I don't know whether it was an image-polishing effort or a genuine shift by business, but I'm not wild about the statement from the Business Roundtable.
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The very top echelons of American business issued a statement pledging "awareness" of social issues. They want companies to be, first and foremost, "nice.” They want business to be sensitive to customers, employees, suppliers, communities, and, almost as an afterthought, shareholders. Maybe we should remind the titans of business that it is shareholders who own the company, and it is their money that’s at risk!
There's a lot wrong with this: If shareholder capital is diverted outside the company, future performance suffers. And that means all stakeholders suffer. Innovation suffers. The competitive ethic suffers.
I don't know about you, but I invest in companies that I think will make a lot of money, and that’s what I want them to do, so the company will make progress and I'll share in it. Now we all have our own personal values: I wouldn't invest in a tobacco company for example. But that’s not what these executives are talking about. They're engaged in a reversal of corporate priorities: It doesn't look like profit is job one these days.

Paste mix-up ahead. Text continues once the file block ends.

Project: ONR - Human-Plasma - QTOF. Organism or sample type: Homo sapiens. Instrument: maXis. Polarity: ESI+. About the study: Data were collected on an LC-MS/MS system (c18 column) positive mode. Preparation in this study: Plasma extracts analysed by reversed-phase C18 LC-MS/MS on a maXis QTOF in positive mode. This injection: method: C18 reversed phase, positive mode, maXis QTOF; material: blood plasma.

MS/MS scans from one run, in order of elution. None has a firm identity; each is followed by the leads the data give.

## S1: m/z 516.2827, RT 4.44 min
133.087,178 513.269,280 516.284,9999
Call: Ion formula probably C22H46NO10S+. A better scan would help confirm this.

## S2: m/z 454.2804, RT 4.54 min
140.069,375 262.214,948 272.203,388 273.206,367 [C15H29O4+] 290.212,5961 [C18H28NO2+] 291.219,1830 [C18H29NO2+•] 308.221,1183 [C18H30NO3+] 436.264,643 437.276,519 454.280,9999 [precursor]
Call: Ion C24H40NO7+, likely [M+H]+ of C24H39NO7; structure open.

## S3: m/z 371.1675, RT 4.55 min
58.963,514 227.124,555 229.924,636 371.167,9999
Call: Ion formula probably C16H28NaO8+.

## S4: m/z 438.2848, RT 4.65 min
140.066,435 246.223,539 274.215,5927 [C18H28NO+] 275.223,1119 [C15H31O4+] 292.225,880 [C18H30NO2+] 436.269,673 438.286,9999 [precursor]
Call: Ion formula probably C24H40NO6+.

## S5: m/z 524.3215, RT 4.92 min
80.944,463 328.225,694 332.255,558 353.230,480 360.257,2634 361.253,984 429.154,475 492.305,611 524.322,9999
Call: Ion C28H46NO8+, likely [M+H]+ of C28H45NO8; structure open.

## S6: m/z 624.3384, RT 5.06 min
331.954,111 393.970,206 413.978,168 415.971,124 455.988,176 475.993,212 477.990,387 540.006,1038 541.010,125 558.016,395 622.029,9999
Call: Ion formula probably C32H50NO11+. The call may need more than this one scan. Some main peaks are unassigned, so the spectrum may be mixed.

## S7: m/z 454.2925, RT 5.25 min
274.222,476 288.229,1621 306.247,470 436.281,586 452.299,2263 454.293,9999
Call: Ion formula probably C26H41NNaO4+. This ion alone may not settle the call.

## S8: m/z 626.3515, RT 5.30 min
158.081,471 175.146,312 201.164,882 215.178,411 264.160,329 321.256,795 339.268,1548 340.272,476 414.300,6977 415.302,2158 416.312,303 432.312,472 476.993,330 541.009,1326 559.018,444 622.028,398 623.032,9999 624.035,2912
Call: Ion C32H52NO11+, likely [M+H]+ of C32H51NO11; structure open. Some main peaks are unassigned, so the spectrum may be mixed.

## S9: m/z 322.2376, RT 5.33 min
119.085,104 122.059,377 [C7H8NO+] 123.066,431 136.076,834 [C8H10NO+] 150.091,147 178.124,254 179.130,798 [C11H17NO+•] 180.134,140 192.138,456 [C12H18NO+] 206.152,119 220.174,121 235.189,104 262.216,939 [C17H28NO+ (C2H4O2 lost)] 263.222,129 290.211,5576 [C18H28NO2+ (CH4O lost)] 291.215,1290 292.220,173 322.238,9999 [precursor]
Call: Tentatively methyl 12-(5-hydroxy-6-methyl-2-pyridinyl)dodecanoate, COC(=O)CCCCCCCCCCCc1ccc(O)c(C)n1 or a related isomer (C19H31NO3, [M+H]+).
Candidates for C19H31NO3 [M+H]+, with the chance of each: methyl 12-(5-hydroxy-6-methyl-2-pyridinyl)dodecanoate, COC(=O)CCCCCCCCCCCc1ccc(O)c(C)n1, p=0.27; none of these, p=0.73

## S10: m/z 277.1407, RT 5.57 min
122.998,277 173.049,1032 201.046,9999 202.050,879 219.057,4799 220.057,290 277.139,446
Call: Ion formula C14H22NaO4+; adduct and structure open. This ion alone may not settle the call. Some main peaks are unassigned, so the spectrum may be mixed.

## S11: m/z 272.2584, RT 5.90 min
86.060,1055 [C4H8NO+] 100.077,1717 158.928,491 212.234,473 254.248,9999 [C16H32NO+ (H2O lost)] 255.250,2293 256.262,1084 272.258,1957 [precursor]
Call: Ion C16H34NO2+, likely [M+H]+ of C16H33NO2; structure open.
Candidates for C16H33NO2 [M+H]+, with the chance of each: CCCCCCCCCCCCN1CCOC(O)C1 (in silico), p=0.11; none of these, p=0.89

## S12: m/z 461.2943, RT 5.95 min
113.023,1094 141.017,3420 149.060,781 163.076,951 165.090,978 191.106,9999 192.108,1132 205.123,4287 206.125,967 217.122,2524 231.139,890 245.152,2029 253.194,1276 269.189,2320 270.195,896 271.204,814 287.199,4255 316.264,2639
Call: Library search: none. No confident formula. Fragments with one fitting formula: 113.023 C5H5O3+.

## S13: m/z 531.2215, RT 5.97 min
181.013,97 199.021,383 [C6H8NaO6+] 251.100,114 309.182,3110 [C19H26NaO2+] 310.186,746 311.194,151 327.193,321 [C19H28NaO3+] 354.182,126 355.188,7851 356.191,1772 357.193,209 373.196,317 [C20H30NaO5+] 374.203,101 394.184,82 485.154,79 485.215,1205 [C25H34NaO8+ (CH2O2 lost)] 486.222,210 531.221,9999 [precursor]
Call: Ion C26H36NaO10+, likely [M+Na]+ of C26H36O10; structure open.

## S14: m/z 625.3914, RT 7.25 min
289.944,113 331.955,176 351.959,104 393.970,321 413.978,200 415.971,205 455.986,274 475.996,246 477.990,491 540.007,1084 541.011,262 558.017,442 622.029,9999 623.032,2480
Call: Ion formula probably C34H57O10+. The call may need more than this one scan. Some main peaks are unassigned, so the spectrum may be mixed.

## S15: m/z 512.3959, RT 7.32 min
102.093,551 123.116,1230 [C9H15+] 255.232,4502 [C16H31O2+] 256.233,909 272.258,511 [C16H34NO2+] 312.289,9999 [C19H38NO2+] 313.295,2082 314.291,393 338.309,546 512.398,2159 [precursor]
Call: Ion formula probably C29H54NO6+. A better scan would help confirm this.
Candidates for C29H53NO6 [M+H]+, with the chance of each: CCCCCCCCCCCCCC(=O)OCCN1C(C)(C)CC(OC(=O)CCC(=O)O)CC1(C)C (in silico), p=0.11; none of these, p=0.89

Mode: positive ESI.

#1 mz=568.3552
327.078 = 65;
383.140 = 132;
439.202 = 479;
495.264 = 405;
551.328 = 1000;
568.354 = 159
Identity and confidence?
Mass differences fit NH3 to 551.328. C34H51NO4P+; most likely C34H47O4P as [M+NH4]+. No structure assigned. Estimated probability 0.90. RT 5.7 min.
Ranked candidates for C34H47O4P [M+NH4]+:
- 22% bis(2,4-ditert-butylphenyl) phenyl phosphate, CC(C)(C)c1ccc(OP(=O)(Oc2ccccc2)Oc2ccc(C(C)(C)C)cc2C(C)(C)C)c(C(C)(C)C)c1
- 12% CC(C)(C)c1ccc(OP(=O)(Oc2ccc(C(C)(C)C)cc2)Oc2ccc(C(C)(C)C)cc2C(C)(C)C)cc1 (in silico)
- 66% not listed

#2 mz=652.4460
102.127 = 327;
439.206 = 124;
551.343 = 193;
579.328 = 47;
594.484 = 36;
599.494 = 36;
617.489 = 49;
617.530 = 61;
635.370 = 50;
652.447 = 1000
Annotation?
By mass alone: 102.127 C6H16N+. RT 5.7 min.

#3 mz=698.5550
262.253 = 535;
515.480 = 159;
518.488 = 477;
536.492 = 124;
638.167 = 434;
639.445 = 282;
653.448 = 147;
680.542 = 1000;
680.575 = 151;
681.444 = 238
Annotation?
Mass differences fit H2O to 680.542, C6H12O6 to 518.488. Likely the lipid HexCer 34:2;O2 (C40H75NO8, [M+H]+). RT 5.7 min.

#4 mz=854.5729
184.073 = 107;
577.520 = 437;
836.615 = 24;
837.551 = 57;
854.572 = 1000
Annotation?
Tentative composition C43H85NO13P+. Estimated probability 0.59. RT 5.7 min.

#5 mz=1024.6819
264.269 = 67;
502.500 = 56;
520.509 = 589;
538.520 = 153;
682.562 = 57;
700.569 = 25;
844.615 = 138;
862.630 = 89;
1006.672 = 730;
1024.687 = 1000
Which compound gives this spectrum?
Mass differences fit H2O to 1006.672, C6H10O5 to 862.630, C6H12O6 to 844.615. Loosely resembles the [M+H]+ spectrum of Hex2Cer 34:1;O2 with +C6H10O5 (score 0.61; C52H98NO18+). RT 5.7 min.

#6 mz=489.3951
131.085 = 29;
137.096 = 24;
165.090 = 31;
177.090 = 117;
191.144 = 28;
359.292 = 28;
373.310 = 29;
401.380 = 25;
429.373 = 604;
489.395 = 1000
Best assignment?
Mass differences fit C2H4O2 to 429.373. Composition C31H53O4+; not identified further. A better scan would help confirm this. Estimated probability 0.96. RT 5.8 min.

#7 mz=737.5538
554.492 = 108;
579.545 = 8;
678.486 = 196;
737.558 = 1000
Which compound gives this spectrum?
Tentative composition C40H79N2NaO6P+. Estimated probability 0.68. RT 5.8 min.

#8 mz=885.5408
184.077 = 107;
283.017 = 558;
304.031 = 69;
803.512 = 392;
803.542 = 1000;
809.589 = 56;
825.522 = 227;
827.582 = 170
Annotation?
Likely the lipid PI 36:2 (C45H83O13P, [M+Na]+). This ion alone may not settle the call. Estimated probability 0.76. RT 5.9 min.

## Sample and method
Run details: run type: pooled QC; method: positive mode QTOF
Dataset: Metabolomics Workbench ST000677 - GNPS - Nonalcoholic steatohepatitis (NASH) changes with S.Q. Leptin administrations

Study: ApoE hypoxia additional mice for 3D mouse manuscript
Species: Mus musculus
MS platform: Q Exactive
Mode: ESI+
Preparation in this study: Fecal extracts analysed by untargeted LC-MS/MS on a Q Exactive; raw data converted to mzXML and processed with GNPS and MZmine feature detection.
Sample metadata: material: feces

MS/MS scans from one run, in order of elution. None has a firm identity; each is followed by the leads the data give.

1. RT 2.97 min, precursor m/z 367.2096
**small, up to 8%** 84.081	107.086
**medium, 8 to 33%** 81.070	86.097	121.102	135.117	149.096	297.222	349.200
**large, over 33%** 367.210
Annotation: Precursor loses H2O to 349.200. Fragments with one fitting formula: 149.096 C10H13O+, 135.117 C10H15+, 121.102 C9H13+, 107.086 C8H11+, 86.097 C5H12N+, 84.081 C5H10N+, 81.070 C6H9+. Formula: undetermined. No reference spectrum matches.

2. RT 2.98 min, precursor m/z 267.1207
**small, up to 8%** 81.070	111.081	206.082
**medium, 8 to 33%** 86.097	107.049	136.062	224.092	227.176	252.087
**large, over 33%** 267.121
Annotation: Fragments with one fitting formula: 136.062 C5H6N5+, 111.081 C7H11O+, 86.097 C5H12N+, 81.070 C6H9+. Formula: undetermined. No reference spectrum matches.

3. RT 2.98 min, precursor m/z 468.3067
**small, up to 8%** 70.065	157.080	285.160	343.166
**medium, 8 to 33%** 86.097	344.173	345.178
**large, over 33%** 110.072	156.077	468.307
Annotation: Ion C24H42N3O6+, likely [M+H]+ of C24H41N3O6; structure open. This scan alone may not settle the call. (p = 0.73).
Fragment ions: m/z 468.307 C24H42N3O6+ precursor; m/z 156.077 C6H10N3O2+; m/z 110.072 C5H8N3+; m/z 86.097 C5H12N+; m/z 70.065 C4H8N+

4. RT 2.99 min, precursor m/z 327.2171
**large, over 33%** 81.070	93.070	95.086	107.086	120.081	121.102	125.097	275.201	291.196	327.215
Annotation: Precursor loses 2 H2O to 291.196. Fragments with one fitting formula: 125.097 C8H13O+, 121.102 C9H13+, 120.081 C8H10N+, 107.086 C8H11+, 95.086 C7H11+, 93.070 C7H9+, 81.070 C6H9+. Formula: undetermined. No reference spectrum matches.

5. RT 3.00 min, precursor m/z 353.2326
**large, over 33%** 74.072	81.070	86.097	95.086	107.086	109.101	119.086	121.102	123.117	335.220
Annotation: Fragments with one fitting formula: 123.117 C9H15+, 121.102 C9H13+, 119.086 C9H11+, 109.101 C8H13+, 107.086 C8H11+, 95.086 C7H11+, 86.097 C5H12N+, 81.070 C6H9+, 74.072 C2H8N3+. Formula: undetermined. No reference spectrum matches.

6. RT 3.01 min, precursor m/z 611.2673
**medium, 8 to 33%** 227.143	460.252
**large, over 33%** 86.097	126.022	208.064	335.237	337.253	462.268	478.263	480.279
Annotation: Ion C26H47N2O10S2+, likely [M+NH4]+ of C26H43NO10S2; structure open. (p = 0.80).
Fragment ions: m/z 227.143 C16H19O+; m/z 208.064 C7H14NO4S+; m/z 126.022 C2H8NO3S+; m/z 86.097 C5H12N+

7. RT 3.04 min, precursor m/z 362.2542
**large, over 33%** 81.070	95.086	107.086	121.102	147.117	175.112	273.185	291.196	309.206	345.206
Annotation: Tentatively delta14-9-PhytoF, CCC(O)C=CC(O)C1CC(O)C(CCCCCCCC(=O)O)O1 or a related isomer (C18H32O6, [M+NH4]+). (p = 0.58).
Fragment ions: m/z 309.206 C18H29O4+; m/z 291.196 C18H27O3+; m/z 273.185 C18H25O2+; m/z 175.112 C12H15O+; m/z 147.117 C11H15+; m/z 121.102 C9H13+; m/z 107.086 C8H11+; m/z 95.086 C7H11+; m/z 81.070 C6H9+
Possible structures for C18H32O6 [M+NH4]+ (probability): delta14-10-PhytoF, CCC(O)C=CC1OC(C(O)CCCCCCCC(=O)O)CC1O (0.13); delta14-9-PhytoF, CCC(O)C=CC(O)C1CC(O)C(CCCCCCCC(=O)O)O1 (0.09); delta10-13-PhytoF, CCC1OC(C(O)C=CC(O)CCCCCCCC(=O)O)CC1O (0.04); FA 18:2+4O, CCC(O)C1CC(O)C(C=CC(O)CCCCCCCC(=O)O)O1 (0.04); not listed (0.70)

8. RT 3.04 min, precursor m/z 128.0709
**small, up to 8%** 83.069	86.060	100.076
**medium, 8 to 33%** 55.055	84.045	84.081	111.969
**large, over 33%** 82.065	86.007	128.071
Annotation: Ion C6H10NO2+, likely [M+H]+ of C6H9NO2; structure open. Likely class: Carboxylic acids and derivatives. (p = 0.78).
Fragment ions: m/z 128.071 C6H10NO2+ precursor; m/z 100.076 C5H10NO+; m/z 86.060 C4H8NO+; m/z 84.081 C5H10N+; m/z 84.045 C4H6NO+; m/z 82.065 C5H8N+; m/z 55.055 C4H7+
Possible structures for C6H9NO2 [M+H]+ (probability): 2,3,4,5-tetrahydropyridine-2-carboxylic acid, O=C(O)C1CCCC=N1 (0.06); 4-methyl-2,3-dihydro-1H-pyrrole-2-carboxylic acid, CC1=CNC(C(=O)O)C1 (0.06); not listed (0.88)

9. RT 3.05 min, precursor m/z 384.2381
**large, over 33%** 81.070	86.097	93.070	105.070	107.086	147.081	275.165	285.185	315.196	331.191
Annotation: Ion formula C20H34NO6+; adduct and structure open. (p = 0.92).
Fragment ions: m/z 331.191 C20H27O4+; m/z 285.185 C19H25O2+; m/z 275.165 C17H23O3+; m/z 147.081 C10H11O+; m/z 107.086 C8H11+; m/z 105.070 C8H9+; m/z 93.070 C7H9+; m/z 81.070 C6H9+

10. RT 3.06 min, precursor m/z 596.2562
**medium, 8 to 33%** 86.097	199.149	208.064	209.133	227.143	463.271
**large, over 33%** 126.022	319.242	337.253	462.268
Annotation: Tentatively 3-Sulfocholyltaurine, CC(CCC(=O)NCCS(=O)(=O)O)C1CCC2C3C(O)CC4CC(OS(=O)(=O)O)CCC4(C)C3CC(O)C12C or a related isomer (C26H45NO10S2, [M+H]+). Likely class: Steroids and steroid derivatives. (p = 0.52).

I can understand where this is coming from: It’s a deliberate softening of capitalism's image. And that’s a response to the attacks from presidential candidates, especially Sens. Elizabeth Warren and Bernie Sanders. Who knows who wins in 2020. Business is hedging its bets.
I have news for America's business royalty: The left has no time for you, no amount of softening and promising to be nice will do you any good at all. If the socialists win, you're toast. So get real, and support vigorous capitalism, which made America great and prosperous in the first place.